RICHMOND, Va. -- Every day, 87 children, teens and young adults in the United States are killed or hurt by guns, according to the American Academy of Pediatrics. One local doctor is working to stop that trend.
It was December of 2019 inside the VCU Emergency Department when first-year resident of pediatrics, Dr. Hannah Hollon, said she noticed a pattern.
"I noticed just like, once a week, we would have a kid come into the emergency department with a gunshot wound. Some more serious than others," said Dr. Hollon. "A lot of it accidental, kids kind of playing, like an older kid playing with a gun that went off, or, you know, even babies, younger kids, where they're just wrong place wrong time."
According to the American Academy of Pediatrics, nearly 4.6 million U.S. children lived with unlocked, loaded guns. But Dr. Hollon is working to change that.
She and a group of residents created a firearm safety curriculum, educating medical students on gun safety and teaching them to use that knowledge when speaking with families.
"At every well-child visit from two months up, until I mean, we see kids up until 22, we should be talking about safety, every visit," said Dr. Hollon. "I've tried to train residents to ask more like open-ended questions. You know, like, if you have a firearm in the home, how do you store it?
Dr. Hollon is taking that a step further, working with VCU Police to provide gun locks for any family in need of one when coming in for their appointment.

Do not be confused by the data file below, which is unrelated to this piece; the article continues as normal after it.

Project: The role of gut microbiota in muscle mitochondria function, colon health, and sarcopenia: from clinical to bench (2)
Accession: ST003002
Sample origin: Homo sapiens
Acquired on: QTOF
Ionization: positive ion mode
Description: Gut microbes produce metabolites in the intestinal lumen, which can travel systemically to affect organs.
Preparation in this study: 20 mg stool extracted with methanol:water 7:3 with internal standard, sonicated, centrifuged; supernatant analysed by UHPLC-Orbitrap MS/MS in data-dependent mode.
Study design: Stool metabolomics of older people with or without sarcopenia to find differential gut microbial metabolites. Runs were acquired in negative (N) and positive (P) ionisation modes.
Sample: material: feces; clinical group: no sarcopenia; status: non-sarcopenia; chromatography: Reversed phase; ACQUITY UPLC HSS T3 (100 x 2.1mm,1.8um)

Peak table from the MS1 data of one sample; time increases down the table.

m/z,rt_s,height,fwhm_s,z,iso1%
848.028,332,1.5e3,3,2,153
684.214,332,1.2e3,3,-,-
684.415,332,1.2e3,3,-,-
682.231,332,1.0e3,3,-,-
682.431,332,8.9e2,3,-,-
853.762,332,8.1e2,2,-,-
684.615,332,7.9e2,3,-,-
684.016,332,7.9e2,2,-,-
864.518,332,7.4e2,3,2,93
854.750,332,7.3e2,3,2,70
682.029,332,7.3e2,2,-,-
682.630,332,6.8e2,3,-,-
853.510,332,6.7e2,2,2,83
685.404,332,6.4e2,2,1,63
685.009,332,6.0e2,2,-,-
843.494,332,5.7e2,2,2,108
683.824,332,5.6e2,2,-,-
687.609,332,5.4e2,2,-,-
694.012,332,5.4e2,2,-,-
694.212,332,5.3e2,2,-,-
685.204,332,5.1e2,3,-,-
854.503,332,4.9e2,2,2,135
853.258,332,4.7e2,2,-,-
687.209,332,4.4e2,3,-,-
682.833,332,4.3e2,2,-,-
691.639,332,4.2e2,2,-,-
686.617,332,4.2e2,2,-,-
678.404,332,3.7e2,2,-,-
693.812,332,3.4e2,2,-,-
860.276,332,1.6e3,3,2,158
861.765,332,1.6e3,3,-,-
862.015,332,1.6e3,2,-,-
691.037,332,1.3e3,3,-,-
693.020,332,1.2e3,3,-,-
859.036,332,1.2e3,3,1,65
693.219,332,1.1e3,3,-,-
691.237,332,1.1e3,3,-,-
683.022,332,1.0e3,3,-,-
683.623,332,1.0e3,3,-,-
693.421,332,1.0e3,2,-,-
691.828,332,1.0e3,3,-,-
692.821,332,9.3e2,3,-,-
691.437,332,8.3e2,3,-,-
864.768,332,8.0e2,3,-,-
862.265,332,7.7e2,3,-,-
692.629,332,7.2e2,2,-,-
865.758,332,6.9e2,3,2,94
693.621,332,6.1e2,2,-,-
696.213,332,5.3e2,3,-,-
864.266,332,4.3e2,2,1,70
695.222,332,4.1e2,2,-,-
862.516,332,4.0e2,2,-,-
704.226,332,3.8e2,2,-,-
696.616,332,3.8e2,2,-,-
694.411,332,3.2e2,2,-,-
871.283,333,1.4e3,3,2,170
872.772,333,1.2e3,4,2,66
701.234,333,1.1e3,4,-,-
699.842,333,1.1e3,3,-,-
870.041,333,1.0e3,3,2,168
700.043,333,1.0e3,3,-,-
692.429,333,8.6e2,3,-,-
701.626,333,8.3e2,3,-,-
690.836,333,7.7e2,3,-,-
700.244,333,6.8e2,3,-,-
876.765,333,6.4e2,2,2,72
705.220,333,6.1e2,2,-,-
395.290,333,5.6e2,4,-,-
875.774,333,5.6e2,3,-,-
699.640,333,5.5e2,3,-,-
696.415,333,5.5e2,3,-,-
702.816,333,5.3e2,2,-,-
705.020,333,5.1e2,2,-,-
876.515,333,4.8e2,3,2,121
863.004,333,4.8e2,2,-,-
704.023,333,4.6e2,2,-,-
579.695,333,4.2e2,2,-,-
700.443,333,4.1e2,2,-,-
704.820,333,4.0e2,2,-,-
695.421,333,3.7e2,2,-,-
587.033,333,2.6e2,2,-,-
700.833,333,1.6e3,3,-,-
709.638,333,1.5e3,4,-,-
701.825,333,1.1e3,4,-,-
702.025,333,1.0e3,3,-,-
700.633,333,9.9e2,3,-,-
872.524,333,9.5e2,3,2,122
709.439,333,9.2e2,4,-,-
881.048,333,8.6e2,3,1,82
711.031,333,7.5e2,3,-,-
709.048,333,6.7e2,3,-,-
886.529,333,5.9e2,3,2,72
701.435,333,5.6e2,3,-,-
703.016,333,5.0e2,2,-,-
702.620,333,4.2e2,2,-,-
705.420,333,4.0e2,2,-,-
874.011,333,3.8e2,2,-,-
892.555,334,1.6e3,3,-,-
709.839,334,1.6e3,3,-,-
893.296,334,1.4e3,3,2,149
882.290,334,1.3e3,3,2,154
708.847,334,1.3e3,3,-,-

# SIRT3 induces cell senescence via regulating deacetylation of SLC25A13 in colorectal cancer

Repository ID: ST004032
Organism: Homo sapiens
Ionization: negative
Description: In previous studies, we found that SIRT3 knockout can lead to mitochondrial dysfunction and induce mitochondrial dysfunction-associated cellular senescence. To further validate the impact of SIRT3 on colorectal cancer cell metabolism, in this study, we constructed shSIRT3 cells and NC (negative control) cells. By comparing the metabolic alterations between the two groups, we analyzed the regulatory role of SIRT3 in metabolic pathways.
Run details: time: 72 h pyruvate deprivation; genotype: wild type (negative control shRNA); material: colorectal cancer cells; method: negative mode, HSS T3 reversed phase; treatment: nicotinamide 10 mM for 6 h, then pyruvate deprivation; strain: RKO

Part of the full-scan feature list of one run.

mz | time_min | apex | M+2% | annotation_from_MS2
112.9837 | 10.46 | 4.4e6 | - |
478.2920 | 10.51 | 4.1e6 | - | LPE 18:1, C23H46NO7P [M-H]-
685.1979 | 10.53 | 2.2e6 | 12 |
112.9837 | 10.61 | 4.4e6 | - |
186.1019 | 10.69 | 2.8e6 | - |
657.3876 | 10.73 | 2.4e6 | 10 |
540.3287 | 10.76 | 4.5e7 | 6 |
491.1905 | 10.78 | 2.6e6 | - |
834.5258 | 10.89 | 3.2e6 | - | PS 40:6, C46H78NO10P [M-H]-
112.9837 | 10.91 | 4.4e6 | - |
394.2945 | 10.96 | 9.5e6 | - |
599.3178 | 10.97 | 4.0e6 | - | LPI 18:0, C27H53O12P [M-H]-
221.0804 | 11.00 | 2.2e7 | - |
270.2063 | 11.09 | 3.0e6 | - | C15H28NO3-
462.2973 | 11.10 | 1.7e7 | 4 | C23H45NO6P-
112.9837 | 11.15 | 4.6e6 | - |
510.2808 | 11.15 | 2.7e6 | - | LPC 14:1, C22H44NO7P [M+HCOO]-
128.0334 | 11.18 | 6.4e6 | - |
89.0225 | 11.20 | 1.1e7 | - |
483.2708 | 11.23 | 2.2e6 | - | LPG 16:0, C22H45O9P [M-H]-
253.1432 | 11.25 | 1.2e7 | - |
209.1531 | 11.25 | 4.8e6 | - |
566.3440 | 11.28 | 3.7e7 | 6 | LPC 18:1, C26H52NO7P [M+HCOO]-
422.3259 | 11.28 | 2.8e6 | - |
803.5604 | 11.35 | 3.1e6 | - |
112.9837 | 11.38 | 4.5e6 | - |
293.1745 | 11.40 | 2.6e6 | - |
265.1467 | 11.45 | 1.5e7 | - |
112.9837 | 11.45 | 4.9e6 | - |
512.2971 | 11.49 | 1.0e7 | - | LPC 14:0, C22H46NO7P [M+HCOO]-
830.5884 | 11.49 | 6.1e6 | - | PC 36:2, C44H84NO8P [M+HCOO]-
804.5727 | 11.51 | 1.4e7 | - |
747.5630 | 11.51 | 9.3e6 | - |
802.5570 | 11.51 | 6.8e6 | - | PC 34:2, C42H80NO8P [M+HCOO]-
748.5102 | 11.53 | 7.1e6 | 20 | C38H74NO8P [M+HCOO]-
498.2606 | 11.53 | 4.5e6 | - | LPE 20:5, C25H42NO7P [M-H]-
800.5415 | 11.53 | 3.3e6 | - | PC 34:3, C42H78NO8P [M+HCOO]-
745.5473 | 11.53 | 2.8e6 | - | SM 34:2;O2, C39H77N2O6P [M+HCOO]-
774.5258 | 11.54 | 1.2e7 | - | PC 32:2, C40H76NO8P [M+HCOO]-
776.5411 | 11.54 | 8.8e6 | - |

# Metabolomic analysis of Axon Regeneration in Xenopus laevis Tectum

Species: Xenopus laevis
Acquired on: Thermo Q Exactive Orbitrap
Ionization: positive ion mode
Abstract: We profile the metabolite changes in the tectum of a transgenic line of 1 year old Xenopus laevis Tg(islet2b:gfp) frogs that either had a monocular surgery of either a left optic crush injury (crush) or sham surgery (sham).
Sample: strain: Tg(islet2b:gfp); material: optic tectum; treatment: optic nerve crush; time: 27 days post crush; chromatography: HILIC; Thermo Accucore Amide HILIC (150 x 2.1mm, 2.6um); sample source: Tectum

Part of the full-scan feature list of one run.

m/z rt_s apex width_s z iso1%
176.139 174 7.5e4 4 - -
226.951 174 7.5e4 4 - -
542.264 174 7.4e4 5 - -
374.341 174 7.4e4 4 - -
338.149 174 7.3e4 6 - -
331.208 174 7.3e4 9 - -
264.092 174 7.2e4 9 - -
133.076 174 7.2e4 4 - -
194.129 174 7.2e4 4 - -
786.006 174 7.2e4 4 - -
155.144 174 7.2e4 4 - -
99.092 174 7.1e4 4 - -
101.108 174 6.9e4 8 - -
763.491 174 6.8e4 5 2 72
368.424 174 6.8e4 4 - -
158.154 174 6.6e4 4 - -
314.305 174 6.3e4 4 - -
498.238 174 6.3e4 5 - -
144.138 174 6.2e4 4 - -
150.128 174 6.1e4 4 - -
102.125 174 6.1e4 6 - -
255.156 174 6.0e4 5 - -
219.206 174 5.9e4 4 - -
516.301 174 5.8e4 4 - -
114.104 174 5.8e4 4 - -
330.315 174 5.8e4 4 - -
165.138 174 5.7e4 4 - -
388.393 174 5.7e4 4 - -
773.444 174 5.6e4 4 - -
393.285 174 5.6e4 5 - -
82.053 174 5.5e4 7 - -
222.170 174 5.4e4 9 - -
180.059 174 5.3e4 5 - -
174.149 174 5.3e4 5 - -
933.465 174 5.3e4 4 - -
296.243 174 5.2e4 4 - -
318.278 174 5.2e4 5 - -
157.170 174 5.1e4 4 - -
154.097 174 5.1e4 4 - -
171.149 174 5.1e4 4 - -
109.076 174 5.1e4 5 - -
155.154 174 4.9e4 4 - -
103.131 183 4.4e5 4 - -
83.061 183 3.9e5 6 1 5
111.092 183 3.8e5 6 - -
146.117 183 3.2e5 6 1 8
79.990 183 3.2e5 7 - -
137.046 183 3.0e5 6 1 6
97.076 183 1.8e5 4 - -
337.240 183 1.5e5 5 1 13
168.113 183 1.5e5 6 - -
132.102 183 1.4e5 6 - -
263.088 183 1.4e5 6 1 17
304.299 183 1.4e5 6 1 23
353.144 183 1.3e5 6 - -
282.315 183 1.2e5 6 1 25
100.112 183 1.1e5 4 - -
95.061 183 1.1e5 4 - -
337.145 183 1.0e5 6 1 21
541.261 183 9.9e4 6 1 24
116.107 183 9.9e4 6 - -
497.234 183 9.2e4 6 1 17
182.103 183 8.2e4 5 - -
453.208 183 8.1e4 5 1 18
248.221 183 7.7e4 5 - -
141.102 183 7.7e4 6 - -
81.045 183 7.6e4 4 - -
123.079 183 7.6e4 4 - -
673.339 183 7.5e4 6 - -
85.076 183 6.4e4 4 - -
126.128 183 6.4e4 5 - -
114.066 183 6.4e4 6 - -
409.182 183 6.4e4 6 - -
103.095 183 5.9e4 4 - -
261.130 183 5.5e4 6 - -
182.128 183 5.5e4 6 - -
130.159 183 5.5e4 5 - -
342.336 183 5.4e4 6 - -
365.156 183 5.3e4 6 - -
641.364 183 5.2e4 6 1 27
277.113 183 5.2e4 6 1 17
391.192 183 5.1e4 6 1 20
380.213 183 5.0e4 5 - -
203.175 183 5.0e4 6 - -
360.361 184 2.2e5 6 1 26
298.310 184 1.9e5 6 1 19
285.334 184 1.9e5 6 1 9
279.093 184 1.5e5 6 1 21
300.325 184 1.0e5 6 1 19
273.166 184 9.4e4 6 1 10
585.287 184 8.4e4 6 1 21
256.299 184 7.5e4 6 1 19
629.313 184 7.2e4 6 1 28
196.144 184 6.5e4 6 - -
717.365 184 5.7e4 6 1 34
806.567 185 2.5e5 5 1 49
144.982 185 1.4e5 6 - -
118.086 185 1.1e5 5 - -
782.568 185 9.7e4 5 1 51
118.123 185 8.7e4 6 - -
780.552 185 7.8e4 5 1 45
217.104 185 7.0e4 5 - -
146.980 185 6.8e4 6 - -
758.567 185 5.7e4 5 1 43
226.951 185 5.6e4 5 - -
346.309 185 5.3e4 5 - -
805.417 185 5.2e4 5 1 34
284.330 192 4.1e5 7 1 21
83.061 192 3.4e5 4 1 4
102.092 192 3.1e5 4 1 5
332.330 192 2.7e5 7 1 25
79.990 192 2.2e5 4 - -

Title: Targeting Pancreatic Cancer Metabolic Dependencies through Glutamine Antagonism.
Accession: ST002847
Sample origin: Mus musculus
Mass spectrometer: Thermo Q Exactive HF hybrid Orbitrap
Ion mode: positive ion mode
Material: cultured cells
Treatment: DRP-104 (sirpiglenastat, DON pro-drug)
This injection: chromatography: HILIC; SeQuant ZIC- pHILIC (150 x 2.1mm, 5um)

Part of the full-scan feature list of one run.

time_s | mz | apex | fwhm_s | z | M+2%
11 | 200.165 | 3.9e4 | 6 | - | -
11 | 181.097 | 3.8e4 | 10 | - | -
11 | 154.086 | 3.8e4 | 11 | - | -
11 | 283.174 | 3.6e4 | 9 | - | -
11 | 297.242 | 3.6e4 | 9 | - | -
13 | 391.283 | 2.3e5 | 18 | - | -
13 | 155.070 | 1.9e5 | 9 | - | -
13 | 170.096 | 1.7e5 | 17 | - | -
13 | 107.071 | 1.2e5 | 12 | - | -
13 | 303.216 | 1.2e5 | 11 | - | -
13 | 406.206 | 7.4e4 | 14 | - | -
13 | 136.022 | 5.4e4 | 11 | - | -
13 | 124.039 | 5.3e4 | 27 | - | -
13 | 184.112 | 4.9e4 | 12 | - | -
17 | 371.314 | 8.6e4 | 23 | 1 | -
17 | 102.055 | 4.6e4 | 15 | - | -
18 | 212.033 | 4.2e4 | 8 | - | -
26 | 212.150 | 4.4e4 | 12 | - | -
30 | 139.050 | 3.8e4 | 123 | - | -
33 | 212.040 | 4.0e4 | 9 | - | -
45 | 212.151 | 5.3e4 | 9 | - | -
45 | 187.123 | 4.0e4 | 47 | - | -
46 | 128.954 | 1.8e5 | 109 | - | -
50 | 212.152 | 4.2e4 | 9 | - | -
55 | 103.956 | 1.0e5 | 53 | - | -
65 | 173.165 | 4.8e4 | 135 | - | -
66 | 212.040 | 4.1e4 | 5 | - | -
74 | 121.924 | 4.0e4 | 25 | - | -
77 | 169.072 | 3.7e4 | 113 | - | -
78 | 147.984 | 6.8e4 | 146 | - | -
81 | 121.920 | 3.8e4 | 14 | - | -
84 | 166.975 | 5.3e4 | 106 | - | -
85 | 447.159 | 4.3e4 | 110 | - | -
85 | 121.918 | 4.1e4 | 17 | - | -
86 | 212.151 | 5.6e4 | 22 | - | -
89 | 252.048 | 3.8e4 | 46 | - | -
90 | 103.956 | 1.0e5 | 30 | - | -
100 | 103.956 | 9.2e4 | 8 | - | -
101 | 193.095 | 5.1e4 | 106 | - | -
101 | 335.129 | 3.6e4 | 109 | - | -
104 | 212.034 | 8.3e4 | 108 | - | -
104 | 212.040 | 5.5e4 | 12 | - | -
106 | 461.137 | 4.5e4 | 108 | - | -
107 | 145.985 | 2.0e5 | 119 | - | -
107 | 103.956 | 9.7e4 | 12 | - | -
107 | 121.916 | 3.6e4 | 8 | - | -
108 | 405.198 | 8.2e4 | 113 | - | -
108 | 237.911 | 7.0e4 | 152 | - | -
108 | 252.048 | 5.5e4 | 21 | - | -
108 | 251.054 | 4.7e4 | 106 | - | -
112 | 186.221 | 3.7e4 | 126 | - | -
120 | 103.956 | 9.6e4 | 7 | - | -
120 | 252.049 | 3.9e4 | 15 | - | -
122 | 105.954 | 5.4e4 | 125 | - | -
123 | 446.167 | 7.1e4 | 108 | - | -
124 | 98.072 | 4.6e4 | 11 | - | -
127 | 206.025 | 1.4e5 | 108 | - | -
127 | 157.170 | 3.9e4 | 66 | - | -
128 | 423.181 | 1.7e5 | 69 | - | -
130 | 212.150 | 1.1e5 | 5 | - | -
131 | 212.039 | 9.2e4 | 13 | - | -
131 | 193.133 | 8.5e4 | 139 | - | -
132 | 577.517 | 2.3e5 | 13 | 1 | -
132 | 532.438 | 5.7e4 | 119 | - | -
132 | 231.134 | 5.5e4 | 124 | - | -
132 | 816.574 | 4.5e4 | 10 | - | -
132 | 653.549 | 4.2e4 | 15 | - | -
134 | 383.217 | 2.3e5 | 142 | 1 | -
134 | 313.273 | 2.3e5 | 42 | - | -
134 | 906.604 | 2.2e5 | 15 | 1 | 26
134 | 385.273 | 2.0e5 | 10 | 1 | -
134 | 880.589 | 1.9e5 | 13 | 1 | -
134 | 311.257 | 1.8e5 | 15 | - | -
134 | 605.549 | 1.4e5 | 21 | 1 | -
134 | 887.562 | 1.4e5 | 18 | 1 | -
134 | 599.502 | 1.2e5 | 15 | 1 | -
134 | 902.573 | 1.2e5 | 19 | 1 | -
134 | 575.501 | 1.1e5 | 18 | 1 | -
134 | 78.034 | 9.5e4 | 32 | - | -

"If you're going to be asking the question, you should have something to do about it," said Dr. Hollon.
Since March of 2020, Dr. Hollon said the Children’s Hospital of Richmond at VCU has handed out close to 250 gunlocks. Chief John Venuti, the Associate Vice President of Public Safety and Chief of Police for VCU and VCU Health, knew the impact that these locks could have on families.
"I oversaw violent crime in Richmond for seven years. I’ve been intimately involved in gun violence," said Chief Venuti. "Injury to children with firearms is 100 percent preventable if you secure your firearm. Children are not going to get injured if you properly lock your firearm, so it doesn’t function. Children are not going to get injured. So, it’s extremely important."
For Dr. Hollon, another part of the solution was empowering families to ask other households where there child was visiting if there is a gun inside their home.
"Just like if your kid has a really severe peanut allergy. You're going to say, 'hey, my kid has a peanut allergy, like, do you guys have nuts in the home?' Treating it, just trying to normalize it as much as possible, even though of course, I understand it's a polarizing issue," Dr. Hollon said.
More than one-third of unintentional shootings of children take place in the homes of their friends, neighbors, or relatives, according to the American Academy of Pediatrics.
Dr. Hollon hoped normalizing those conversations would help keep children away from the trigger and out of emergency rooms.
"Because kids really are curious. And then again, with the mental health epidemic, right now, it's very important to talk about it," said Dr. Hollon.